Once the S.W.O.T. analysis is complete, you should have identified areas of weakness to focus on improving, and strengths to build on. Don’t be discouraged if, after a thorough analysis, you realize you don’t really have a safety program at all. That is not uncommon, especially for smaller trade contractors. The positive thing about this realization is just that; the recognition. You cannot change a problem that you do not even know exists. If you are doing well in some areas, but not so well in others, you have an idea of what you need to focus on.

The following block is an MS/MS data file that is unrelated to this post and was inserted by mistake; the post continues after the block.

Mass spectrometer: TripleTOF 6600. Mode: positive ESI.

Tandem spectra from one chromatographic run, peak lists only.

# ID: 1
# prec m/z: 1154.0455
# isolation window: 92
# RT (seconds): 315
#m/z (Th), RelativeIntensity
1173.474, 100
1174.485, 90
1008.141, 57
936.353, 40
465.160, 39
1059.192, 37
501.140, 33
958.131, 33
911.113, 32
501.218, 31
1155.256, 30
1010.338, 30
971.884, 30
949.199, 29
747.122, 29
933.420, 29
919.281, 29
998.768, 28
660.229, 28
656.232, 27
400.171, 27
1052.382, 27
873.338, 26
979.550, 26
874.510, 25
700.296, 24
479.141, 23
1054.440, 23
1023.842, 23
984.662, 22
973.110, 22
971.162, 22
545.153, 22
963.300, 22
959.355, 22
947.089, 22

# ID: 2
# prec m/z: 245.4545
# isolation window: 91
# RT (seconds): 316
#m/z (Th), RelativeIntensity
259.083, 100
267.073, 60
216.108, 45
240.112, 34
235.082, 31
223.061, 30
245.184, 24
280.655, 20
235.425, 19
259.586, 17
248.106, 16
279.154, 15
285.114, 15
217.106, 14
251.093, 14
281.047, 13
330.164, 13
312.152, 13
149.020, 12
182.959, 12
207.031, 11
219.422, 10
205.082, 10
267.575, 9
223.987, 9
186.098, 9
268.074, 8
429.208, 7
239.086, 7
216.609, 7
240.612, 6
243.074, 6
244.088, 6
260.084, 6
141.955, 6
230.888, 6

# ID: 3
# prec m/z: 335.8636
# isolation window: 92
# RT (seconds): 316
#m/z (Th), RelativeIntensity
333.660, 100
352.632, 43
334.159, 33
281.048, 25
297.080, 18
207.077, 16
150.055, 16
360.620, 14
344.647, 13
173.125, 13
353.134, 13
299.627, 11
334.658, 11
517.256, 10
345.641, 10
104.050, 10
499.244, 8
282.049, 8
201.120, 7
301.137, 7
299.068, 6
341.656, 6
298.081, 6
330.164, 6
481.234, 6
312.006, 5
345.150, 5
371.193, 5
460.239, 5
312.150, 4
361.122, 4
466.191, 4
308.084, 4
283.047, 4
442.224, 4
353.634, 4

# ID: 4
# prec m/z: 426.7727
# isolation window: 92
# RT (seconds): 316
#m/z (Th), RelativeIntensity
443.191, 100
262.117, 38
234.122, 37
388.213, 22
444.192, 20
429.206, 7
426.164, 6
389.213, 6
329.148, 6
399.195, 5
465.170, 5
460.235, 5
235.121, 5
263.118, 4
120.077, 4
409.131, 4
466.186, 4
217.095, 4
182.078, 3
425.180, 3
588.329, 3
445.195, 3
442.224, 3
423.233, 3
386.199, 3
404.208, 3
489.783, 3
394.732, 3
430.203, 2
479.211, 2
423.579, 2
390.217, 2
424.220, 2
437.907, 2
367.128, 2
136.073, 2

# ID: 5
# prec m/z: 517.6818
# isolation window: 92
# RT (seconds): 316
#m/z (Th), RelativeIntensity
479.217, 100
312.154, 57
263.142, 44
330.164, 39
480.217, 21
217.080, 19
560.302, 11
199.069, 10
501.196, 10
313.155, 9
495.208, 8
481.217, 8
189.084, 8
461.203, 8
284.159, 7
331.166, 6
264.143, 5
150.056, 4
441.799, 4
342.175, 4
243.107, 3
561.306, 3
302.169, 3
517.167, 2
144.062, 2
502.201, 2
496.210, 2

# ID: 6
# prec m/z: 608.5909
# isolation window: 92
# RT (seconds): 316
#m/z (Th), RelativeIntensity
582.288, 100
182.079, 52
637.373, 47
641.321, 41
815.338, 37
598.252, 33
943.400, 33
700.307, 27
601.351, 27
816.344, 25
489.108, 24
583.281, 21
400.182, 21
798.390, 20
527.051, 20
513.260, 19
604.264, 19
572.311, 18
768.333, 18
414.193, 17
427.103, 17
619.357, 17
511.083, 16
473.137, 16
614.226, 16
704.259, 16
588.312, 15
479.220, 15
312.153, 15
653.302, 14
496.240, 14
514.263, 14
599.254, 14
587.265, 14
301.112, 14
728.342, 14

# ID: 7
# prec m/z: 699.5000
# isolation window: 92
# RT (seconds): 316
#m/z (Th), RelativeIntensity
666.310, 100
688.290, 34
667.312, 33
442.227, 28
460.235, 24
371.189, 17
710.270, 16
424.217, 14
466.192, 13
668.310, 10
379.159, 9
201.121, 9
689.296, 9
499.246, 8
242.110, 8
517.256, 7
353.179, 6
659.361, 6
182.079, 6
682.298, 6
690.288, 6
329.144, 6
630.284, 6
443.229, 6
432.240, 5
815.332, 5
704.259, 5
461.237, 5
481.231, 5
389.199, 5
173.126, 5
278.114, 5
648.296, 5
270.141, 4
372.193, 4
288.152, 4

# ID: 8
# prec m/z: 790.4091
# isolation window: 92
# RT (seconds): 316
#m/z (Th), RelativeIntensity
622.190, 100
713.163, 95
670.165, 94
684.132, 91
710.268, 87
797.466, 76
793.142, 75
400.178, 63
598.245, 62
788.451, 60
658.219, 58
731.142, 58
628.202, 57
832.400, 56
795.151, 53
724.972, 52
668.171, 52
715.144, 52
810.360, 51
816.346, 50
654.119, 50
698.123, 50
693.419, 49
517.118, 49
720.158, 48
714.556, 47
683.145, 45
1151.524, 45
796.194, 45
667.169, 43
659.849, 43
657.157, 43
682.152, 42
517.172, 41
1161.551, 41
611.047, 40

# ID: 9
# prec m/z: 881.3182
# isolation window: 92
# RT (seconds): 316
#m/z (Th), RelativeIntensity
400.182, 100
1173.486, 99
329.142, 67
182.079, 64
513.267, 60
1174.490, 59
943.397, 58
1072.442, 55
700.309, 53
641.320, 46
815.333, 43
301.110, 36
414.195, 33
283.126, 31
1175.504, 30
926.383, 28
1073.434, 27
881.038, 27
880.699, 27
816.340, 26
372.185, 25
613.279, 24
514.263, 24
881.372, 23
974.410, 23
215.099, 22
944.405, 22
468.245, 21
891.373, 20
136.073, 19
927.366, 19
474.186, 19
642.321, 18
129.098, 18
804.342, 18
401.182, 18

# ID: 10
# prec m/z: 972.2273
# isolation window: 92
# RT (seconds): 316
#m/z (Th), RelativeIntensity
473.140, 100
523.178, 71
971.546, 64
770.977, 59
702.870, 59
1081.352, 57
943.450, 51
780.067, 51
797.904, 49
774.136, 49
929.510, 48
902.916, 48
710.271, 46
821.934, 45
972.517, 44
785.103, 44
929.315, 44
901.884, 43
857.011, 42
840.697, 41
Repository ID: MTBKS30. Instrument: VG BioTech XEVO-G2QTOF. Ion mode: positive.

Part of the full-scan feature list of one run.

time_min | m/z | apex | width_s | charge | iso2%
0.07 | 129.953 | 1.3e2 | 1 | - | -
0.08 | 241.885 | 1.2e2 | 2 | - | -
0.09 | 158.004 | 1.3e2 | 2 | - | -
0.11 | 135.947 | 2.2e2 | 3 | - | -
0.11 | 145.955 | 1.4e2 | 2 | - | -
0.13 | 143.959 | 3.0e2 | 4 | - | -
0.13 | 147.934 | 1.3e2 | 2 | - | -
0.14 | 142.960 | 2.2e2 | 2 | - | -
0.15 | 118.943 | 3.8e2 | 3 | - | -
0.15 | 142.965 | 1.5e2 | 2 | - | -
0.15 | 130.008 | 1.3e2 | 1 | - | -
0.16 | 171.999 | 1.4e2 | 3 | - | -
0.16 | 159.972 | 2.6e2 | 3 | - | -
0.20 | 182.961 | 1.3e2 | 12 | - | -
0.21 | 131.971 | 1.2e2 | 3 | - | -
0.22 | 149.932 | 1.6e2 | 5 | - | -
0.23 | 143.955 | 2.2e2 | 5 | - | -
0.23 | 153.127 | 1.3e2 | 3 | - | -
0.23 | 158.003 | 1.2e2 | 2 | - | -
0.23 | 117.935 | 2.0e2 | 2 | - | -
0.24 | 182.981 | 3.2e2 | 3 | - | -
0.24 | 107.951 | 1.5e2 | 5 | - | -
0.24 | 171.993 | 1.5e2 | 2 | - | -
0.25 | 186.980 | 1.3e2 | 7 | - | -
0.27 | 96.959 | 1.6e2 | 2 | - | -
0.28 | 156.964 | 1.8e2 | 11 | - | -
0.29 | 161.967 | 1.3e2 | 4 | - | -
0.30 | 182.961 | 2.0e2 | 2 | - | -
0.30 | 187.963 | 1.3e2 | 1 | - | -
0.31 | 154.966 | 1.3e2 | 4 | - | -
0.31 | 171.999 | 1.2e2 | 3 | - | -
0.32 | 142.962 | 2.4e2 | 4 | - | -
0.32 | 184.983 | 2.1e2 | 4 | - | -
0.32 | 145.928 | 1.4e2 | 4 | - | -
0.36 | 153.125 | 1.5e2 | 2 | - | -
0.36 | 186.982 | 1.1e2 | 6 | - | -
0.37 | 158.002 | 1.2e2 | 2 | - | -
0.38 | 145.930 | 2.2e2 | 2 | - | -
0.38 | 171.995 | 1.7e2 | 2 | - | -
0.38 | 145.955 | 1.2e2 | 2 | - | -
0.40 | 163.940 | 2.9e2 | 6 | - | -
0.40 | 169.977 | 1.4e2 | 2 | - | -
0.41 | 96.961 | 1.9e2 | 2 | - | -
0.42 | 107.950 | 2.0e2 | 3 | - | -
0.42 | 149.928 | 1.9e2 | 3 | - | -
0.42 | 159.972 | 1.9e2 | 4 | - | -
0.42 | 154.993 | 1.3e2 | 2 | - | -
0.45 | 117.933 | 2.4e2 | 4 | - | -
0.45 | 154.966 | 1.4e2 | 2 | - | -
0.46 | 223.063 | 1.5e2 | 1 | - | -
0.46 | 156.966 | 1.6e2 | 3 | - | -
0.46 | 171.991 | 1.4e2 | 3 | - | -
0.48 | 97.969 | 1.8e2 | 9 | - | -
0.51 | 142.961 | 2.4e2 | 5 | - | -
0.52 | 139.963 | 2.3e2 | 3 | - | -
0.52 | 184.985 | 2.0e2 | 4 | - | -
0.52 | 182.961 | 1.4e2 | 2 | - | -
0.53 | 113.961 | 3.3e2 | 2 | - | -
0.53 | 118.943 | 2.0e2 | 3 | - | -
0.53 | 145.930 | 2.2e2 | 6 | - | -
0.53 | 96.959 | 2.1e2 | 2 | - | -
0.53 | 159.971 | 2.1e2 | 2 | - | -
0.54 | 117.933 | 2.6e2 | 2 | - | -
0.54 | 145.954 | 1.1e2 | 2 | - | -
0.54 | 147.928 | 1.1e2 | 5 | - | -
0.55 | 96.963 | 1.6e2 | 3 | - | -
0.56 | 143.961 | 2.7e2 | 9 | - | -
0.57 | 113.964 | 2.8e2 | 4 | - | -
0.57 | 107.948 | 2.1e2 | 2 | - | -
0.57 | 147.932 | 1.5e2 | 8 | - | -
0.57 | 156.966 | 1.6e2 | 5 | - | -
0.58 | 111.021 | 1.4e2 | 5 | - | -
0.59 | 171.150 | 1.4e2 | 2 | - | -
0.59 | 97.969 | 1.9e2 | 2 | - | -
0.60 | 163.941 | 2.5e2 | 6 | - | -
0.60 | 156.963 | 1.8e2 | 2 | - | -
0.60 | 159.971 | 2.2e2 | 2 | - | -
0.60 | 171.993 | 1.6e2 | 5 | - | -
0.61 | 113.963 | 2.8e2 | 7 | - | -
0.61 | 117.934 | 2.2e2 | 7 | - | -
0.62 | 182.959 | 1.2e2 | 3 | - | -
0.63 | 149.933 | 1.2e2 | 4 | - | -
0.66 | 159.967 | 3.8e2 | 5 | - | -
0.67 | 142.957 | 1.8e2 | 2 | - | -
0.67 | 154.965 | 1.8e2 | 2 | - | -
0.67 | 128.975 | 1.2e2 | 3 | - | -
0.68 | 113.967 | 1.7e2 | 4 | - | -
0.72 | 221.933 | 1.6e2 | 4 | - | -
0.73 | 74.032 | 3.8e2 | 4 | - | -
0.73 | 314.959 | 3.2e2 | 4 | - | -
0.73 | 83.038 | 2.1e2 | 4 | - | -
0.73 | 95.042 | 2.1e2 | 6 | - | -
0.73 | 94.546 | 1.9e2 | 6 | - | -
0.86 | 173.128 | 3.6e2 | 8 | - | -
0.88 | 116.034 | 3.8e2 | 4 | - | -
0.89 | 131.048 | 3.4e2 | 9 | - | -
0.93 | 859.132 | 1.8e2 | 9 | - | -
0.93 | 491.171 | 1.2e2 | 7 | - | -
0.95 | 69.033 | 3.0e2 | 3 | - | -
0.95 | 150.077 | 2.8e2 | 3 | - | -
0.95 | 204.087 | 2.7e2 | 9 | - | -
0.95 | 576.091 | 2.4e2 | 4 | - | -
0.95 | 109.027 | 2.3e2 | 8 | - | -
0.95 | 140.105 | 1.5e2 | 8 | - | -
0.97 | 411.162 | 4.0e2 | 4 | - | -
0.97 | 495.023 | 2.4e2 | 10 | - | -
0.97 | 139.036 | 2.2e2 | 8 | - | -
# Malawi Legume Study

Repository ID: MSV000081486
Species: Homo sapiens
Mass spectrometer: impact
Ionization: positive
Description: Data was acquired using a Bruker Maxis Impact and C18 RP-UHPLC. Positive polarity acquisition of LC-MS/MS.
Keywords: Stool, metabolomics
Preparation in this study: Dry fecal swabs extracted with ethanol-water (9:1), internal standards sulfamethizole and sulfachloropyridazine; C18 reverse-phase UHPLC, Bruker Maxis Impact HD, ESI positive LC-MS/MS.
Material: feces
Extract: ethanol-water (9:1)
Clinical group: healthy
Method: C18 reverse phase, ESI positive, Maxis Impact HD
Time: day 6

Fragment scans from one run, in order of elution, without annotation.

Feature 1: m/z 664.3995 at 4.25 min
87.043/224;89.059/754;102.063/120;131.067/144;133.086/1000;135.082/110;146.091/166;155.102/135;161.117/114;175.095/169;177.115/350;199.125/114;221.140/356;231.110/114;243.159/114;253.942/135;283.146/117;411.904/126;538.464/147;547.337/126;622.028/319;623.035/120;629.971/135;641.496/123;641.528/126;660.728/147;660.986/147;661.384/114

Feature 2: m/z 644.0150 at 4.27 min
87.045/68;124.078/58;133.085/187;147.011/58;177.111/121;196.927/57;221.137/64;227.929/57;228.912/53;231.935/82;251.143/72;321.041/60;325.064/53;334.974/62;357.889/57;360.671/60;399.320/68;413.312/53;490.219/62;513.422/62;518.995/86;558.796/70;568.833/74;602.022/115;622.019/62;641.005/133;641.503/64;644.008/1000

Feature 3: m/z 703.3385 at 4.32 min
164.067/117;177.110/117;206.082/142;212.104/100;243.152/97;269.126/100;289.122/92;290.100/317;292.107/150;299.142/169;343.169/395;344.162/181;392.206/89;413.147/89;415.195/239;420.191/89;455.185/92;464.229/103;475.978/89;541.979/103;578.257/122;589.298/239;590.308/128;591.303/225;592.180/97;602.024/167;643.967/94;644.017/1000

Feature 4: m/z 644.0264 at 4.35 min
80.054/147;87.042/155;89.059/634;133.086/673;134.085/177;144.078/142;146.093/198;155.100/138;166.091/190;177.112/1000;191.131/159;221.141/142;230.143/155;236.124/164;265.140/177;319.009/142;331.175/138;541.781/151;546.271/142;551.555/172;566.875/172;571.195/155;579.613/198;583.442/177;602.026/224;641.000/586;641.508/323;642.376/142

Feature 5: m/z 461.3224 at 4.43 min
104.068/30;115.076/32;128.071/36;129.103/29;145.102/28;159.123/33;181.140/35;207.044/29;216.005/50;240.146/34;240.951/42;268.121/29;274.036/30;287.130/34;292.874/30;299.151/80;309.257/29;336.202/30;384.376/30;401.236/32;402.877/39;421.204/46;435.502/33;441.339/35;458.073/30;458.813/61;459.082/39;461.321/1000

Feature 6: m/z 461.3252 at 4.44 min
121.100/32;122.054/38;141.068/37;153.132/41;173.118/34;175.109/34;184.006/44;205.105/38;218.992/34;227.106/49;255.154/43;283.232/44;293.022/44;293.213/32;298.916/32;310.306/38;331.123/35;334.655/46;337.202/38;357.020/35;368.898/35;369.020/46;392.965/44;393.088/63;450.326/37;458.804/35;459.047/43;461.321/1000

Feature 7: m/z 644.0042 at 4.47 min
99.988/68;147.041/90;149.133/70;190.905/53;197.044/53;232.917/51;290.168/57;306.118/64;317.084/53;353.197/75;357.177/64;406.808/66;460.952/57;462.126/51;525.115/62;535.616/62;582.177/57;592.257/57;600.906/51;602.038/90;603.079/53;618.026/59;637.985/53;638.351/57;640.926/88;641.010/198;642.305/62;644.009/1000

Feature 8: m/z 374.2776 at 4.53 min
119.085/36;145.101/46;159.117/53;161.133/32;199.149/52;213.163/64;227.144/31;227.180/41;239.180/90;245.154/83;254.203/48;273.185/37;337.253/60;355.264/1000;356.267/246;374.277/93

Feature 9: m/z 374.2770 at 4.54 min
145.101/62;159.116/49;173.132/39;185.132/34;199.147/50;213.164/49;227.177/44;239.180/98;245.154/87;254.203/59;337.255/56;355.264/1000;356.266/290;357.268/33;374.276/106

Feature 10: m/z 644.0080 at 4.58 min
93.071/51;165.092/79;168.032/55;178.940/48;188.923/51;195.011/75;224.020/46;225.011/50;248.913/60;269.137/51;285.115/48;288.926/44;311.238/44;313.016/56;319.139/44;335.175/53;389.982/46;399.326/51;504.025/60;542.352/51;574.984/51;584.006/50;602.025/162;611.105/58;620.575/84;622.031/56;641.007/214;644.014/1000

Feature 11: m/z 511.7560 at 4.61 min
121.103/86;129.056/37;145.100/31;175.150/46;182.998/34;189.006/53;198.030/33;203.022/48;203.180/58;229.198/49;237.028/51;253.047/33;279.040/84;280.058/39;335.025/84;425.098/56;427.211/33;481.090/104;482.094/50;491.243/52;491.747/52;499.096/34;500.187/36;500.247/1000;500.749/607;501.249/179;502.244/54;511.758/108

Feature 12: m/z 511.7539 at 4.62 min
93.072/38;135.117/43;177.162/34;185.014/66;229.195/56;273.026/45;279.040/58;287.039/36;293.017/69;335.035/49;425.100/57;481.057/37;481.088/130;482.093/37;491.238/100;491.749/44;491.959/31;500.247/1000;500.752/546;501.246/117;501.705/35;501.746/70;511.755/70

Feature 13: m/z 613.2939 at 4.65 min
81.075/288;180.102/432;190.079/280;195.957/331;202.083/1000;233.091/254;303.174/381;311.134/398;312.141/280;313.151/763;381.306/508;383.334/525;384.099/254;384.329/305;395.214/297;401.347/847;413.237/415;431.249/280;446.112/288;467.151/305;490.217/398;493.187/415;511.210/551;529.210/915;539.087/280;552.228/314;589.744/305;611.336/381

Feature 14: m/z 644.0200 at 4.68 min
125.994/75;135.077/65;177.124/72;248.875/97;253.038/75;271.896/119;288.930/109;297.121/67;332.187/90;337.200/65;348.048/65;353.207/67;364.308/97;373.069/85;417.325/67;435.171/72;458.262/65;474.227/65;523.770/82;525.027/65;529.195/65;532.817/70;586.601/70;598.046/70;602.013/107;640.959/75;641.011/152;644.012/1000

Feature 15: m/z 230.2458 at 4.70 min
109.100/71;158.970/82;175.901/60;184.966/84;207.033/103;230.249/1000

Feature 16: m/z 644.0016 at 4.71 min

To begin, you should take the Safety & Health Management Guidelines (SHMG) that OSHA requires organizations to have in place, and start creating policies that will bring your organization to this level of performance. OSHA has step by step guidelines you can access by clicking here. These guidelines, in addition to your S.W.O.T. analysis, will show you where the company is lacking so you can create policies and procedures that will bring the company up to  par. As you begin, keep in mind that policies and procedures are part of quality control, so these should be things that are of a routine nature, or expected repeat performance, that will bring consistent results. While policies and procedures are routine in nature, they do not speak to the culture that you want to create, which is one of complete buy-in. However, over time, that culture will naturally develop out of the expected and enforced policies that the organization adopts, enforces, and trains employees on. The company culture is a natural by-product and response to the newly developed safety protocols that the company embraces. Be patient. It takes time.